Photographer: Vyacheslav Oseledko/AFP via Getty Images

Jeenbekov Wins Kyrgyzstan’s Presidential Election

Updated on
  • Ex-premier gained 54% of votes cast, election commission says
  • Opposition leader wins 33%, warns against ‘provocations’

Former Prime Minister Sooronbay Jeenbekov won Kyrgyzstan’s presidential election, according to preliminary official data, as his defeated rival called for unity in the central Asian republic that’s been roiled by political violence in the past.

Sooronbai Jeenbekov casts his ballot on Oct. 15.

Photographer: Vyacheslav Oseledko/AFP via Getty Images

Jeenbekov, who’s backed by outgoing President Almazbek Atambayev’s Social Democratic party, received 54.3 percent of the about 1.7 million votes cast, making a run-off unnecessary, the central election commission reported Monday. Businessman Omurbek Babanov, who heads the opposition Respublika party, was second with 33.4 percent. Turnout was 56 percent of 3 million eligible voters.

“Elections were held, one candidate got more votes than anyone else and that means he won,” Babanov said at his campaign headquarters in the capital, Bishkek, as he urged supporters “not to succumb to provocations.” Kyrgyzstan “needs stability” and the new president’s first task should be to unite people in the country “regardless of whom they supported,” he said.

The election involving 13 candidates was seen as a genuine contest for power in a region dominated by dictators ruling for decades. Rich in gold and other minerals, and host to a strategic Russian military base, Kyrgyzstan has had a turbulent history since independence in 1992, following the collapse of the Soviet Union. The first Kyrgyz president, Askar Akayev, was overthrown in the 2005 “Tulip Revolution.” His successor, Kurmanbek Bakiyev, fled into exile in 2010, when rioters stormed the presidential palace amid corruption allegations.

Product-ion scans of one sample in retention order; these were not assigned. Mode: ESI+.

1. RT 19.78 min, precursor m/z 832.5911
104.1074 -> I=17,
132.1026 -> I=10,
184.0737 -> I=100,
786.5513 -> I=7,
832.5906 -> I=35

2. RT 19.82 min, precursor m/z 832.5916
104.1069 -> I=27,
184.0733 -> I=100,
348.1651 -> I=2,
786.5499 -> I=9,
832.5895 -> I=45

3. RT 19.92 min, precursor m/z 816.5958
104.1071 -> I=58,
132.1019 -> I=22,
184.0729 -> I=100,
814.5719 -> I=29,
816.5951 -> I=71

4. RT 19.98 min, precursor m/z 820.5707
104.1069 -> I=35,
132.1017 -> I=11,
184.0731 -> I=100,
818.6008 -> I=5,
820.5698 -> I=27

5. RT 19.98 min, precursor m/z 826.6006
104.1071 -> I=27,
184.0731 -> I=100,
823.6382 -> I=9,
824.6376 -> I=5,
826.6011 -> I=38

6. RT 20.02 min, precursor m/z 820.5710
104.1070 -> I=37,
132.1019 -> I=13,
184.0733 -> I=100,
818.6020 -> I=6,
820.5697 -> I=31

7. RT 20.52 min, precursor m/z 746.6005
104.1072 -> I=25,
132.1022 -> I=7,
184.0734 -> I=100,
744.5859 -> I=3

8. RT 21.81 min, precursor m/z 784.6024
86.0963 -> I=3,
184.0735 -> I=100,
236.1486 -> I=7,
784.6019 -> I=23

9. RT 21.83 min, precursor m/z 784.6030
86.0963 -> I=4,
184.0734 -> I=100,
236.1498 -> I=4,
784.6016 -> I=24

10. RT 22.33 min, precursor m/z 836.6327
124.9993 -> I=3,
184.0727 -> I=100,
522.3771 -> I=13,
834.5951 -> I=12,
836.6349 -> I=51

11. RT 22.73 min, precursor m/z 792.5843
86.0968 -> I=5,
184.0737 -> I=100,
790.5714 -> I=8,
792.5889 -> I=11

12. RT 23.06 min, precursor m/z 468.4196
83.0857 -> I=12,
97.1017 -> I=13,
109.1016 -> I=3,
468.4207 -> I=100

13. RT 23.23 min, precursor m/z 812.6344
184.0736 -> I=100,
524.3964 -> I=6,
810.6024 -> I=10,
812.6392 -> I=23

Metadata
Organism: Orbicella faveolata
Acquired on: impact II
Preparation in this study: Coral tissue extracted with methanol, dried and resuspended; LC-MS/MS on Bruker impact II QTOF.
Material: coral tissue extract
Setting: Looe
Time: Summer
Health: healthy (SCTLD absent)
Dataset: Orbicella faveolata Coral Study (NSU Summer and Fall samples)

Kyrgyzstan’s Roza Otunbayeva then became central Asia’s first female head of state when she led an interim administration that drew up a new constitution limiting presidents to a single term, before stepping down ahead of 2011 elections won by Atambayev. He took Kyrgyzstan into the Russian-led Eurasian Union in 2015, a year after closing a U.S. military base used to support operations in Afghanistan since 2001.

Jeenbekov’s election will mark the first democratic transfer of power in Kyrgyzstan, a country of 6.1 million people. Autocrats have retained power in nearby Kazakhstan, Uzbekistan, Turkmenistan and Tajikistan.

“Kyrgyzstan has demonstrated a generally positive example for holding competitive elections and a peaceful transfer of power,” Azay Guliyev, leader of the Organization for Security and Cooperation in Europe’s election-monitoring mission, said in a statement Monday. While candidates generally campaigned freely, “cases of the misuse of public resources, pressure on voters and vote buying remain a concern,” according to the OSCE’s statement.

The election comes after Kyrgyzstan voted in a referendum last year to change its constitution and shift powers from the president to the prime minister and government, which is dominated by Atambayev’s party. He’s denied opposition accusations that he plans to continue ruling the country as prime minister when his term ends.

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